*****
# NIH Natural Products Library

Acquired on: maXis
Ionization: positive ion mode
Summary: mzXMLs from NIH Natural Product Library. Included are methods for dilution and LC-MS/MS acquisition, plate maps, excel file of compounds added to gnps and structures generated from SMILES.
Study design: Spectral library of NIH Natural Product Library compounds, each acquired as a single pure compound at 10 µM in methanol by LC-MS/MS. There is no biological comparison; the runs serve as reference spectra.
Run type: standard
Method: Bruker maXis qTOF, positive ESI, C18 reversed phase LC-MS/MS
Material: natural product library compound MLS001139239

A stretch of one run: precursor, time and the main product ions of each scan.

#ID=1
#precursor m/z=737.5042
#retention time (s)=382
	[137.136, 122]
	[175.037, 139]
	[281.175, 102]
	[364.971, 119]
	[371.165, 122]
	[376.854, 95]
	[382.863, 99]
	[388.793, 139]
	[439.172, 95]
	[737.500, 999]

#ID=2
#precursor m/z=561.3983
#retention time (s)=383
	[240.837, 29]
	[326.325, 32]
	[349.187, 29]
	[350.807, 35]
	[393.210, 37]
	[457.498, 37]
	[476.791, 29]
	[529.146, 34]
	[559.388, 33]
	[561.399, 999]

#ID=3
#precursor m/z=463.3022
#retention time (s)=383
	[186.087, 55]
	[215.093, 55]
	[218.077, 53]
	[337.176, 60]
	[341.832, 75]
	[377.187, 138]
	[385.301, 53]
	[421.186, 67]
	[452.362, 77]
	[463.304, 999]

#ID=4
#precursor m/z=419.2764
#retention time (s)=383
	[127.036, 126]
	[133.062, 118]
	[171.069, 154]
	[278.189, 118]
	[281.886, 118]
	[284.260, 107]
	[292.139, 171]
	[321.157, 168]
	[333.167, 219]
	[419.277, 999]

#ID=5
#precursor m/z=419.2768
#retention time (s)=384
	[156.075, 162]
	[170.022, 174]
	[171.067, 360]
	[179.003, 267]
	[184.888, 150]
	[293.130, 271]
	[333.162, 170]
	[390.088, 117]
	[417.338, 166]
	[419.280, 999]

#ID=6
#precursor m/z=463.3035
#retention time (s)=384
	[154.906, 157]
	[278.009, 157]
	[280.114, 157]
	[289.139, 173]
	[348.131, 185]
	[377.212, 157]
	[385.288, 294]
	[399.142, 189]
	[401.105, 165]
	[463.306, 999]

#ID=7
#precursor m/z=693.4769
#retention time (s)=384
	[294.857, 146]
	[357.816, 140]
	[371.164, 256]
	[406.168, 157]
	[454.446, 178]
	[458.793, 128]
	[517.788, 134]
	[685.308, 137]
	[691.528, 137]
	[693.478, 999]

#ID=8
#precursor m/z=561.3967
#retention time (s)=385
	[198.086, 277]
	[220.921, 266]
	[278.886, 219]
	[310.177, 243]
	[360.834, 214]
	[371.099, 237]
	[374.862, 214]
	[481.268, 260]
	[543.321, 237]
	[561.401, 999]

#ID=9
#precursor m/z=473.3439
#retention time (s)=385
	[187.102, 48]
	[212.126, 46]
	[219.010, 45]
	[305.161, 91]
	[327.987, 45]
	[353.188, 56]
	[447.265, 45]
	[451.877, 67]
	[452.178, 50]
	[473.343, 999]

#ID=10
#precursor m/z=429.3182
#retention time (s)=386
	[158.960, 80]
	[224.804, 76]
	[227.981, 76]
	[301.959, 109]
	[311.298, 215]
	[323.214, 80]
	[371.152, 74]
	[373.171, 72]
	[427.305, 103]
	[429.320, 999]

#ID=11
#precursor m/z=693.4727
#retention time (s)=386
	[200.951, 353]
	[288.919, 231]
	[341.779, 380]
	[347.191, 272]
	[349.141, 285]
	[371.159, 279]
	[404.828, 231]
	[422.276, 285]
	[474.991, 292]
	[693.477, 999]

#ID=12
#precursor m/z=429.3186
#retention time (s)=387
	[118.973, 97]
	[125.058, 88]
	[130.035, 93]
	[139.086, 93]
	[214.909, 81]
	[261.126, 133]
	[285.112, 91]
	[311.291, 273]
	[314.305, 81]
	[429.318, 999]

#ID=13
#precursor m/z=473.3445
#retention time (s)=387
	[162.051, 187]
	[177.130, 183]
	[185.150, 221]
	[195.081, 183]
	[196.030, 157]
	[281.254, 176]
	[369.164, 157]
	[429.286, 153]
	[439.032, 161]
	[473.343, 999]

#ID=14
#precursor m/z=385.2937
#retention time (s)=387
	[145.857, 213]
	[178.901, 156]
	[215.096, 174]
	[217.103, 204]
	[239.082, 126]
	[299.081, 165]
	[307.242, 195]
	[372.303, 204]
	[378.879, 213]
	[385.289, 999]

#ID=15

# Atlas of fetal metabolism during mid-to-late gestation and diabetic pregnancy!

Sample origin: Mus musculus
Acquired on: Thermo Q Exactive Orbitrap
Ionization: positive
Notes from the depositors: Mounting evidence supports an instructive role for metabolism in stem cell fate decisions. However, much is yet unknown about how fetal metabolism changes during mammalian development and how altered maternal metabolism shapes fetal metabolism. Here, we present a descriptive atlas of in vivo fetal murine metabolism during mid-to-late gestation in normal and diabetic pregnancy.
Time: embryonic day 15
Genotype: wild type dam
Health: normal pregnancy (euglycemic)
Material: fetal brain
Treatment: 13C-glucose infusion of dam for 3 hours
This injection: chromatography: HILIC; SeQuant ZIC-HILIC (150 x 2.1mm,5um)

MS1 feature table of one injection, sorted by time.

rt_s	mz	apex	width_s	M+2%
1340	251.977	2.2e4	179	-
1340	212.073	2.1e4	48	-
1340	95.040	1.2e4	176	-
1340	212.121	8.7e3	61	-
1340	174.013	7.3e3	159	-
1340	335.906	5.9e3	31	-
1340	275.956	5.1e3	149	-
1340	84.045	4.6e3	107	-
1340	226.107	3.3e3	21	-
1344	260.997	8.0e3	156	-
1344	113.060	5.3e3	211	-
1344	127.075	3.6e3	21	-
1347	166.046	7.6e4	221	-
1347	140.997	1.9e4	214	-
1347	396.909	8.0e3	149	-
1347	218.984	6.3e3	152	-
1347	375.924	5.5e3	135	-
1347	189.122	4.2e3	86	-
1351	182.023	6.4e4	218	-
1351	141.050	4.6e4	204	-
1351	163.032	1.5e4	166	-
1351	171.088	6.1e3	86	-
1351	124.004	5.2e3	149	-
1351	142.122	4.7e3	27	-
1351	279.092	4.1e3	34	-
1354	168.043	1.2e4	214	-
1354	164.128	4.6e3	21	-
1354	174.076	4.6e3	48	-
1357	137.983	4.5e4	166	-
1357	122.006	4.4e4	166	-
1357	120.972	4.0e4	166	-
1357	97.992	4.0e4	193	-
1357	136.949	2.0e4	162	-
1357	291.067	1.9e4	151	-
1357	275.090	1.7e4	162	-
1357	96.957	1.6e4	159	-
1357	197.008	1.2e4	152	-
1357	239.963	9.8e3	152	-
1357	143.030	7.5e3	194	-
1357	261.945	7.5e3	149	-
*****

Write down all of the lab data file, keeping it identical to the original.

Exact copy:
# NIH Natural Products Library

Acquired on: maXis
Ionization: positive ion mode
Summary: mzXMLs from NIH Natural Product Library. Included are methods for dilution and LC-MS/MS acquisition, plate maps, excel file of compounds added to gnps and structures generated from SMILES.
Study design: Spectral library of NIH Natural Product Library compounds, each acquired as a single pure compound at 10 µM in methanol by LC-MS/MS. There is no biological comparison; the runs serve as reference spectra.
Run type: standard
Method: Bruker maXis qTOF, positive ESI, C18 reversed phase LC-MS/MS
Material: natural product library compound MLS001139239

A stretch of one run: precursor, time and the main product ions of each scan.

#ID=1
#precursor m/z=737.5042
#retention time (s)=382
	[137.136, 122]
	[175.037, 139]
	[281.175, 102]
	[364.971, 119]
	[371.165, 122]
	[376.854, 95]
	[382.863, 99]
	[388.793, 139]
	[439.172, 95]
	[737.500, 999]

#ID=2
#precursor m/z=561.3983
#retention time (s)=383
	[240.837, 29]
	[326.325, 32]
	[349.187, 29]
	[350.807, 35]
	[393.210, 37]
	[457.498, 37]
	[476.791, 29]
	[529.146, 34]
	[559.388, 33]
	[561.399, 999]

#ID=3
#precursor m/z=463.3022
#retention time (s)=383
	[186.087, 55]
	[215.093, 55]
	[218.077, 53]
	[337.176, 60]
	[341.832, 75]
	[377.187, 138]
	[385.301, 53]
	[421.186, 67]
	[452.362, 77]
	[463.304, 999]

#ID=4
#precursor m/z=419.2764
#retention time (s)=383
	[127.036, 126]
	[133.062, 118]
	[171.069, 154]
	[278.189, 118]
	[281.886, 118]
	[284.260, 107]
	[292.139, 171]
	[321.157, 168]
	[333.167, 219]
	[419.277, 999]

#ID=5
#precursor m/z=419.2768
#retention time (s)=384
	[156.075, 162]
	[170.022, 174]
	[171.067, 360]
	[179.003, 267]
	[184.888, 150]
	[293.130, 271]
	[333.162, 170]
	[390.088, 117]
	[417.338, 166]
	[419.280, 999]

#ID=6
#precursor m/z=463.3035
#retention time (s)=384
	[154.906, 157]
	[278.009, 157]
	[280.114, 157]
	[289.139, 173]
	[348.131, 185]
	[377.212, 157]
	[385.288, 294]
	[399.142, 189]
	[401.105, 165]
	[463.306, 999]

#ID=7
#precursor m/z=693.4769
#retention time (s)=384
	[294.857, 146]
	[357.816, 140]
	[371.164, 256]
	[406.168, 157]
	[454.446, 178]
	[458.793, 128]
	[517.788, 134]
	[685.308, 137]
	[691.528, 137]
	[693.478, 999]

#ID=8
#precursor m/z=561.3967
#retention time (s)=385
	[198.086, 277]
	[220.921, 266]
	[278.886, 219]
	[310.177, 243]
	[360.834, 214]
	[371.099, 237]
	[374.862, 214]
	[481.268, 260]
	[543.321, 237]
	[561.401, 999]

#ID=9
#precursor m/z=473.3439
#retention time (s)=385
	[187.102, 48]
	[212.126, 46]
	[219.010, 45]
	[305.161, 91]
	[327.987, 45]
	[353.188, 56]
	[447.265, 45]
	[451.877, 67]
	[452.178, 50]
	[473.343, 999]

#ID=10
#precursor m/z=429.3182
#retention time (s)=386
	[158.960, 80]
	[224.804, 76]
	[227.981, 76]
	[301.959, 109]
	[311.298, 215]
	[323.214, 80]
	[371.152, 74]
	[373.171, 72]
	[427.305, 103]
	[429.320, 999]

#ID=11
#precursor m/z=693.4727
#retention time (s)=386
	[200.951, 353]
	[288.919, 231]
	[341.779, 380]
	[347.191, 272]
	[349.141, 285]
	[371.159, 279]
	[404.828, 231]
	[422.276, 285]
	[474.991, 292]
	[693.477, 999]

#ID=12
#precursor m/z=429.3186
#retention time (s)=387
	[118.973, 97]
	[125.058, 88]
	[130.035, 93]
	[139.086, 93]
	[214.909, 81]
	[261.126, 133]
	[285.112, 91]
	[311.291, 273]
	[314.305, 81]
	[429.318, 999]

#ID=13
#precursor m/z=473.3445
#retention time (s)=387
	[162.051, 187]
	[177.130, 183]
	[185.150, 221]
	[195.081, 183]
	[196.030, 157]
	[281.254, 176]
	[369.164, 157]
	[429.286, 153]
	[439.032, 161]
	[473.343, 999]

#ID=14
#precursor m/z=385.2937
#retention time (s)=387
	[145.857, 213]
	[178.901, 156]
	[215.096, 174]
	[217.103, 204]
	[239.082, 126]
	[299.081, 165]
	[307.242, 195]
	[372.303, 204]
	[378.879, 213]
	[385.289, 999]

#ID=15

# Atlas of fetal metabolism during mid-to-late gestation and diabetic pregnancy!

Sample origin: Mus musculus
Acquired on: Thermo Q Exactive Orbitrap
Ionization: positive
Notes from the depositors: Mounting evidence supports an instructive role for metabolism in stem cell fate decisions. However, much is yet unknown about how fetal metabolism changes during mammalian development and how altered maternal metabolism shapes fetal metabolism. Here, we present a descriptive atlas of in vivo fetal murine metabolism during mid-to-late gestation in normal and diabetic pregnancy.
Time: embryonic day 15
Genotype: wild type dam
Health: normal pregnancy (euglycemic)
Material: fetal brain
Treatment: 13C-glucose infusion of dam for 3 hours
This injection: chromatography: HILIC; SeQuant ZIC-HILIC (150 x 2.1mm,5um)

MS1 feature table of one injection, sorted by time.

rt_s	mz	apex	width_s	M+2%
1340	251.977	2.2e4	179	-
1340	212.073	2.1e4	48	-
1340	95.040	1.2e4	176	-
1340	212.121	8.7e3	61	-
1340	174.013	7.3e3	159	-
1340	335.906	5.9e3	31	-
1340	275.956	5.1e3	149	-
1340	84.045	4.6e3	107	-
1340	226.107	3.3e3	21	-
1344	260.997	8.0e3	156	-
1344	113.060	5.3e3	211	-
1344	127.075	3.6e3	21	-
1347	166.046	7.6e4	221	-
1347	140.997	1.9e4	214	-
1347	396.909	8.0e3	149	-
1347	218.984	6.3e3	152	-
1347	375.924	5.5e3	135	-
1347	189.122	4.2e3	86	-
1351	182.023	6.4e4	218	-
1351	141.050	4.6e4	204	-
1351	163.032	1.5e4	166	-
1351	171.088	6.1e3	86	-
1351	124.004	5.2e3	149	-
1351	142.122	4.7e3	27	-
1351	279.092	4.1e3	34	-
1354	168.043	1.2e4	214	-
1354	164.128	4.6e3	21	-
1354	174.076	4.6e3	48	-
1357	137.983	4.5e4	166	-
1357	122.006	4.4e4	166	-
1357	120.972	4.0e4	166	-
1357	97.992	4.0e4	193	-
1357	136.949	2.0e4	162	-
1357	291.067	1.9e4	151	-
1357	275.090	1.7e4	162	-
1357	96.957	1.6e4	159	-
1357	197.008	1.2e4	152	-
1357	239.963	9.8e3	152	-
1357	143.030	7.5e3	194	-
1357	261.945	7.5e3	149	-